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商业 - 科技

亚马逊绝密项目揭秘,家用机器人或明年面市

彭博社 2018年05月13日

亚马逊希望在今年年底以前开始在公司员工的家中投放机器人,可能最早2019年推向大众市场。

十年前,亚马逊公司发布Kindle,提升了用数字设备阅读的吸引力。四年前,在首席执行官杰夫·贝佐斯领导下,亚马逊推出了智能语音助手Echo,此后数百万人开始跟电脑对话。

现在,亚马逊又下了一个大赌注:家用机器人。

知情者称,零售与云计算领域巨头亚马逊启动了一项雄心勃勃的绝密计划,要打造家用机器人。该项目代号维斯塔(Vesta),维斯塔是古罗马神话中掌管炉灶、家庭和家人的女神。项目管理人格雷格·泽尔主管亚马逊在美国加州森尼韦尔的Lab126硬件研发部门。Lab126负责多款亚马逊设备的研发,比如Echo扬声器、Fire TV机顶盒、Fire平板电脑和市场表现不佳的手机Fire Phone。

维斯塔项目萌生于几年前,但直到今年,亚马逊才开始积极地招兵买马。Lab126部门的求职页面有诸如“软件工程师,机器人方向”、“首席传感器工程师”等几十个岗位。了解计划的人士透露,亚马逊希望在今年年底以前开始在公司员工的家中投放机器人,可能最早2019年推向大众市场。但计划日程可能会变动,亚马逊的硬件项目有时会胎死腹中。

一位亚马逊的发言人称,公司对“传闻和猜测”不予置评。

目前尚不清楚亚马逊的机器人可能具有哪些功能。熟悉该项目的人士推测,“维斯塔”机器人可能是某种移动版的Echo内置语音助手Alexa,即使没有购置Echo设备的用户也可以方便使用。该机器人样机配有先进的摄像头和电脑视觉软件,可以像自动驾驶汽车一样在家中移动。苹果公司前高管麦克斯·佩利主导电脑视觉研发。亚马逊还从机器人行业聘请了专业机械工程师。

知情人士表示,维塔斯项目的机器人跟亚马逊位于美国马萨诸塞州和德国的子公司Amazon Robitcs设计的产品不一样。该公司制造的机器人主要在亚马逊仓库里负责搬运商品,由此前的Kiva Systems公司设计。2012年亚马逊以7.55亿美元收购该公司后改名为Amazon Robitcs。

几十年前,科技业就希望通过家用机器人提供陪伴,或完成基本的家务。早在1983年,美国电脑游戏厂商雅达利的创始人诺兰·布什内尔就推出一款三英尺(约0.9米)高的雪人形象机器人Topo Robot。该机器人可以根据苹果II电脑的编程指挥移动,但功能单一所以销售惨淡。多年来,美国、日本和中国市场都曾推出服务型机器人,不过进步有限。美国机器人公司iRobot Corp.推出的Roomba只能吸尘扫地,就已在业内一枝独秀,2002年以来售出超过2000万台。

最近,日本索尼和韩国LG电子也表现出对机器人感兴趣。今年1月的国际消费类电子展览会(CES)上,LG展示了一款Cloi,但演示时多次执行任务失败。索尼则展出了新版的机器狗Aibo。20年前索尼发布了机器狗的概念,直到2005年左右开始发售初版。Aibo除了模仿狗叫也没有多少别的本事(倒是可以编程踢足球)。新版机器狗售价1800美元,和去犬舍买一条真正的狗价格相当。

如今,电脑视觉、摄像头、人工智能和语音激活技术进步迅速,提升了亚马逊向市场推出机器人的可能。亚马逊已明确表示,如果Prime会员用户通过亚马逊的设备购买更多产品,订购更多服务,亚马逊愿意为机器人提供部分补贴。这也意味着,不远的将来主流消费者选购机器人会更轻松。

全球市场研究机构Research and Markets估算,到2023年消费类机器人的市场规模将从今年的54亿美元左右增长到每年约150亿美元。(龙8国际|官网)

译者:Pessy

审稿:夏林

Ten years ago, Amazon introduced the Kindle and established the appeal of reading on a digital device. Four years ago, Jeff Bezos and company rolled out the Echo, prompting millions of people to start talking to a computer.

Now Amazon is working on another big bet: robots for the home.

The retail and cloud computing giant has embarked on an ambitious, top-secret plan to build a domestic robot, according to people familiar with the plans. Codenamed “Vesta,” after the Roman goddess of the hearth, home and family, the project is overseen by Gregg Zehr, who runs Amazon’s Lab126 hardware research and development division based in Sunnyvale, Calif. Lab126 is responsible for Amazon devices such as the Echo speakers, Fire TV set-top-boxes, Fire tablets and the ill-fated Fire Phone.

The Vesta project originated a few years ago, but this year Amazon began to aggressively ramp up hiring. There are dozens of listings on the Lab 126 Jobs page for openings like “Software Engineer, Robotics” and “Principle Sensors Engineer.” People briefed on the plan say the company hopes to begin seeding the robots in employees’ homes by the end of this year, and potentially with consumers as early as 2019, though the timeline could change, and Amazon hardware projects are sometimes killed during gestation.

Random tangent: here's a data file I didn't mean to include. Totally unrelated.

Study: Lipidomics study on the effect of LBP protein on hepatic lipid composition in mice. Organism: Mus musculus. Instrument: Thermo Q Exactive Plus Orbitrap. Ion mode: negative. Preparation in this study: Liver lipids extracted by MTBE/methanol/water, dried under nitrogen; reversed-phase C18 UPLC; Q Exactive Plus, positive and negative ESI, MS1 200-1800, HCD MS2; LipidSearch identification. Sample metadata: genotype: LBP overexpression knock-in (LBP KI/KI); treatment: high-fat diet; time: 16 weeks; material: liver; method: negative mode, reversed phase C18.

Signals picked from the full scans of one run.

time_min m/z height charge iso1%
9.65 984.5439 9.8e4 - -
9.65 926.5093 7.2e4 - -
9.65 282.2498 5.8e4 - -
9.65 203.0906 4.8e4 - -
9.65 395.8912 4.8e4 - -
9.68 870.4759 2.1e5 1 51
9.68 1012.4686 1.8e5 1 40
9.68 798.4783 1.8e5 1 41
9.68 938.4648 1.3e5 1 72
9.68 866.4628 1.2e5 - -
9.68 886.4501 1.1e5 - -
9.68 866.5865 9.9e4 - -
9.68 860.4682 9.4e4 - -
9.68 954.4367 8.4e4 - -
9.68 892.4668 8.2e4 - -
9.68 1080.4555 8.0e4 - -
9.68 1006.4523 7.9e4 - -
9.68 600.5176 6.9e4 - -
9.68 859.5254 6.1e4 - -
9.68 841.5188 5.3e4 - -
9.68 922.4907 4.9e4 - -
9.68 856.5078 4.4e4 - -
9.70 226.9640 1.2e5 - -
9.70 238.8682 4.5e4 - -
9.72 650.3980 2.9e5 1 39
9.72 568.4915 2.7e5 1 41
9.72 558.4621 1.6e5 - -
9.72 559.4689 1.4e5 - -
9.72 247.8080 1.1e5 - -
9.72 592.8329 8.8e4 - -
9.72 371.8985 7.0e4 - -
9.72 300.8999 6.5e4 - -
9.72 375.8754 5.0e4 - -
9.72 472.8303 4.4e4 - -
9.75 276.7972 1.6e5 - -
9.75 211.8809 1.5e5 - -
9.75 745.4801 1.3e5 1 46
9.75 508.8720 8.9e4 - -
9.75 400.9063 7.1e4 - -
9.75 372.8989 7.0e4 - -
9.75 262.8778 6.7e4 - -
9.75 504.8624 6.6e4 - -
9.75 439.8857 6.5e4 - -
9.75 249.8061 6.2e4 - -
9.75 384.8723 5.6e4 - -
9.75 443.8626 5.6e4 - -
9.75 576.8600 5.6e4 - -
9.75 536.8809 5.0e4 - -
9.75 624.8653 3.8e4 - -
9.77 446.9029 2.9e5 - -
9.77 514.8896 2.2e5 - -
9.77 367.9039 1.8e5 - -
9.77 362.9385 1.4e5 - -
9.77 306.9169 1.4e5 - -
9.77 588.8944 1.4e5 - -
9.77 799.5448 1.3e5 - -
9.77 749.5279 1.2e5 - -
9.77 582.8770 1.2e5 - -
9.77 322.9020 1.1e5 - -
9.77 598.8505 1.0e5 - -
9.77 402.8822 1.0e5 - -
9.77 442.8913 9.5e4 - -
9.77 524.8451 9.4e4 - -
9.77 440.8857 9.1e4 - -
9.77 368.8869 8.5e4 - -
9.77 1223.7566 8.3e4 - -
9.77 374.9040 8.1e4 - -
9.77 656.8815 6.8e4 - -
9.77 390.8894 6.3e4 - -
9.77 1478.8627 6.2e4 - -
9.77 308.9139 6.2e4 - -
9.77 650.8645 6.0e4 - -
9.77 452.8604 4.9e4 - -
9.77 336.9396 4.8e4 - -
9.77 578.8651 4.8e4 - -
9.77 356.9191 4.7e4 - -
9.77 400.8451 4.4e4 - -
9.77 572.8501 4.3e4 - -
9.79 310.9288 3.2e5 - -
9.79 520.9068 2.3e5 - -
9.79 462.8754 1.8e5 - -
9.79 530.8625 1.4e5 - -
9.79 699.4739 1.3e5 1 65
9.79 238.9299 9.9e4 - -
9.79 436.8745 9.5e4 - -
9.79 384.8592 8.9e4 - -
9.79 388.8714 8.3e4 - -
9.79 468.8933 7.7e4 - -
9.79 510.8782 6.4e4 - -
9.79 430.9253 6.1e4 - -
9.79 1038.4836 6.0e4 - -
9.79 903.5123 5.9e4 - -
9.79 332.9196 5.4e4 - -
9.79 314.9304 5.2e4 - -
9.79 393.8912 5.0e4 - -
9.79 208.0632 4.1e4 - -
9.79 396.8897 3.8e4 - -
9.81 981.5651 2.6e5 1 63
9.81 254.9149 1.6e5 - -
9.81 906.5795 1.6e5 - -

An Amazon spokesperson said the company doesn’t comment on “rumors and speculation.”

It’s unclear what tasks an Amazon robot might perform. People familiar with the project speculate that the Vesta robot could be a sort of mobile Alexa, accompanying customers in parts of their home where they don’t have Echo devices. Prototypes of the robots have advanced cameras and computer vision software and can navigate through homes like a self-driving car. Former Apple executive Max Paley is leading the work on computer vision. Amazon has also hired specialized mechanical engineers from the robotics industry.

The project is different than the robots designed by Amazon Robotics, a company subsidiary, in Massachusetts and Germany, people familiar with the project say. Amazon Robotics deploys robots in Amazon warehouses to move around goods and originated as a company called Kiva Systems, which Amazon acquired in 2012 for $775 million.

The promise of domestic robots that offer companionship or perform basic chores has tantalized the technology industry for decades. Nolan Bushnell, the founder of Atari, introduced the three-foot-tall, snowman-shaped Topo Robot back in 1983. Though it could be programmed to move around by an Apple II computer, it did little else and sold poorly. Subsequent attempts to produce useful robotic servants in the U.S., Japan and China over the years have performed only marginally better. iRobot Corp.’s Roomba, which only does one thing — vacuum — is the standout in the field and has sold more than 20 million units since 2002.

More recently, Sony and LG Electronics have shown interest in the category. In January at CES, LG showed off a robot called Cloi in a demonstration that failed multiple times. Sony demonstrated a new version of a robotic dog called Aibo, which it sold a version of until the mid-2000s after first unveiling the concept about 20 years ago. It doesn’t do much other than bark (although Aibo has been programmed to play soccer). The canine bot also costs $1,800, or about the same price as a real dog from a breeder.

Advances in computer vision technology, cameras, artificial intelligence and voice activation help make it feasible for Amazon to bring its robot to the marketplace. The retail giant has shown itself willing to partially subsidize the costs of its devices for Prime subscribers who buy more products and subscribe to services through its gadgets. That could also make such a product more affordable for mainstream consumers in the future.

The consumer robot market will be worth about $15 billion a year by 2023, according to an estimate from Research and Markets, which would be up from about $5.4 billion this year.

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